This article was published on January 13th, 2018
There are currently over 36 million people globally living with HIV, with 78 million contracting the virus since the pandemic began in the early 80s. Of those, AIDS has claimed 35 million lives across the world. Advances in medical treatment has dramatically improved the lifespan of those infected, and now those that contract HIV can expect a life expectancy significantly longer than those seroconverting in the 90s.
Even with the wealth of technology at our fingertips these days, there are many guys that are not as informed as they could be about HIV and the various treatment options. Since knowledge is power, staying on top of the latest news is the best protection for men that are having sex with other men, including men that are HIV positive. The more men know about all the options available to them, the more likely they are to clear up some of the misconceptions that continue to persist today regarding men with HIV.
Of course, most men know that the ultimate in protection against HIV and other sexually transmitted infections (STIs) is through the use of condoms. A popular option among men, both positive and negative, is PrEP (Pre-exposure prophylaxis), available in pill form under the pharmaceutical name of Truvada, which prevents exposure to potential transmission of the HIV virus. For men that are averse to using condoms, communication is an integral component when hooking up with HIV+ men in order to protect against the contraction of sexual transmitted infections.
Men that are positive take antiretroviral medications (ARVs) to reduce the virus in their bloodstream down to undetectable levels to decrease the risk of transmitting HIV to their partner, also referred to as TasP, treatment as prevention. Although this measure is not a cure, it is an impactful method in preventing the transmission of the virus. What are some guidelines for men to know when hooking up with guys with HIV?
HIV-positive men, once they have disclosed their status, expect to have the admission of their status kept private and this is tantamount to building trust, no matter the classification of the encounter or relationship. Be respectful enough to maintain the privacy of his status as there are still repercussions for men that are positive. When encountering someone that is HIV-positive, there is no need to make assumptions when all it takes is a few questions to be on the same page.
Asking the Tough Questions
Asking the hard questions up front can clear the air down the road, and eliminate a lot of the stigma and concerns that come with the issue of safer sex and working through the fears surrounding the topic. Being open in the beginning can make the scenario of discussing status less overwhelming.
The Layers of Protection
There a multitude of ways in which to engage in safer sexual activity when one person has HIV and the discussion between you and your partner should include methods that both parties are comfortable with. Once you are both on the same page, a mutual understanding can be established.
Recognizing the Stigma of HIV
A slew of misconceptions about HIV-positive men still cloud the issue of safer sex, with prejudice and assumptions at the core of the matter. Being HIV-positive doesn’t have to be mired in uncertainty and one of the first components to being comfortable is setting these notions aside towards an agreement both of you can deal with.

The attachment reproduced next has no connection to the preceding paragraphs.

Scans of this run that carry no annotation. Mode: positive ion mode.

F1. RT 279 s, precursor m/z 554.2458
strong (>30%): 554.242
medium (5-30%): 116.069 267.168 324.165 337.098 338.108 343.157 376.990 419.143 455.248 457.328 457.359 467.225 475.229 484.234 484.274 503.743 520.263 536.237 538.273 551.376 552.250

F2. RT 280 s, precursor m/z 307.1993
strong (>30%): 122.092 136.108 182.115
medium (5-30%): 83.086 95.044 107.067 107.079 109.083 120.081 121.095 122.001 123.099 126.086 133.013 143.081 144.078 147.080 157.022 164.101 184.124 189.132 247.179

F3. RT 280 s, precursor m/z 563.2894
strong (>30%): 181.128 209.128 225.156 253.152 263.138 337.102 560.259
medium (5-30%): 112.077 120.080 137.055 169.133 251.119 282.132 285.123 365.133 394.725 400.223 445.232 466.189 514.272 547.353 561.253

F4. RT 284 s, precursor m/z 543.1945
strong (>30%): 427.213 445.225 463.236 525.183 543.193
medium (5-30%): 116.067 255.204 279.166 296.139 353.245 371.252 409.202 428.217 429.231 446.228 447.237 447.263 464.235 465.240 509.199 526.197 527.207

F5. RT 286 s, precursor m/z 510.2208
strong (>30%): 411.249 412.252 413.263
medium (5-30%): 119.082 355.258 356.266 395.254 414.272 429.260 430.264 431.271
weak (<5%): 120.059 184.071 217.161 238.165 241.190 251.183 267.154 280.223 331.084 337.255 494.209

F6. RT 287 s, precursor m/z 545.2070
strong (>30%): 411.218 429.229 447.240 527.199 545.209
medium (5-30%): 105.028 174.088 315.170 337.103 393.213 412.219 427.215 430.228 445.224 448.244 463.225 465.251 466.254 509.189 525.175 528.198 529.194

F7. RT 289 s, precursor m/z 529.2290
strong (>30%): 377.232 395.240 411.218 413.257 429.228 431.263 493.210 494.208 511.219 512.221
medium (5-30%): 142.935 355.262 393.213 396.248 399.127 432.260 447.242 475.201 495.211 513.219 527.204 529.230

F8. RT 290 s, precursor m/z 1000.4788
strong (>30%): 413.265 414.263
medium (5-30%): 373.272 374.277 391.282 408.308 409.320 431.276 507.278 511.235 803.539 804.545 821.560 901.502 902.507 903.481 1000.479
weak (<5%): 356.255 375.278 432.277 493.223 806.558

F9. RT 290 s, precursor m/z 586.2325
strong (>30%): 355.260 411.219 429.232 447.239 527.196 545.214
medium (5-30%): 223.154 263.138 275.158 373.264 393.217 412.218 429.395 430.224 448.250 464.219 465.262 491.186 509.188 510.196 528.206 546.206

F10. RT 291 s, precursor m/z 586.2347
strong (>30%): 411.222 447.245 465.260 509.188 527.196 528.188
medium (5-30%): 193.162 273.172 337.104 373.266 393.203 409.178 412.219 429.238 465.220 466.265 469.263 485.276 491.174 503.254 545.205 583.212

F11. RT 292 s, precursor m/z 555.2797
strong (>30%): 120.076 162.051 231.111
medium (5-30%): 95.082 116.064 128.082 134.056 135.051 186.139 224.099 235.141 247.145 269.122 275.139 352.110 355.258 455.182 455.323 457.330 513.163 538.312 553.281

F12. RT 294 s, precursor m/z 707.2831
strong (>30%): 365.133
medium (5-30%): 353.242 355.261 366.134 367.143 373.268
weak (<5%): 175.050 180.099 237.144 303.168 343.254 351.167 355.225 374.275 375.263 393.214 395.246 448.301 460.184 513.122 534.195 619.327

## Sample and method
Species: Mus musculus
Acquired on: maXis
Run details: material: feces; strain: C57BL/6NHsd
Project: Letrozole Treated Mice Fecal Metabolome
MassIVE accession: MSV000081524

Placing everything on the table and being able to discuss issues openly is one of the most effective ways at defeating the stigma that surrounds HIV and sex between gay men.
If you have questions, concerns, or need clarification about HIV, HIV status, PrEP, TasP, or STI’s, consult and discuss with your physician.
“A popular option among men both positive and negative currently is PrEP (Pre-exposure prophylaxis), available in pill form under the pharmaceutical name of Truvada, which prevents exposure to potential transmission of the HIV virus. ”
is this “popular option” an option FOR positive and negative. I had understood (before reading this article that has confused me), that PreP was an option only for neg people, and an “opinion” for poz folks, i,e, – it is prophylactic, so its prevention rather than cure or treatment – if you’re taking truvada and have already seroconverted then it is a treatment rather than a prophylactic, and it is an opinion that your partners who protect themselves.
Hook up culture at times forgoes the niceties of “building trust”… a sauna in a foreign country, fucking in a foreign language, drunken 0300 grindr without even considering pnp culture – HIV is international. With the purpose of destigmatisation, clarity is imperative…
Sorry that this statement was confusing for you. That certainly wasn’t our intent. The ‘popular option’ relates to both HIV positive and HIV negative men agreeing that the use of PrEP by HIV negative men is beneficial for reducing the risk of contracting HIV. You are correct, PrEP is exclusively taken by HIV negative men; whereas HIV positive men take a broader range of antiretroviral drugs to suppress their viral load count to undetectable levels, which means that the virus is untrabnsmittable.
I hope that clears things up. Your question and points were exactly right – and we agree – this information can be confusing and it’s important to be educated. Great job on your interest in wanting to learn more! If you have additional questions on PrEP, or HIV, please consult your primary care provider, physician, or sexual health clinic in your area.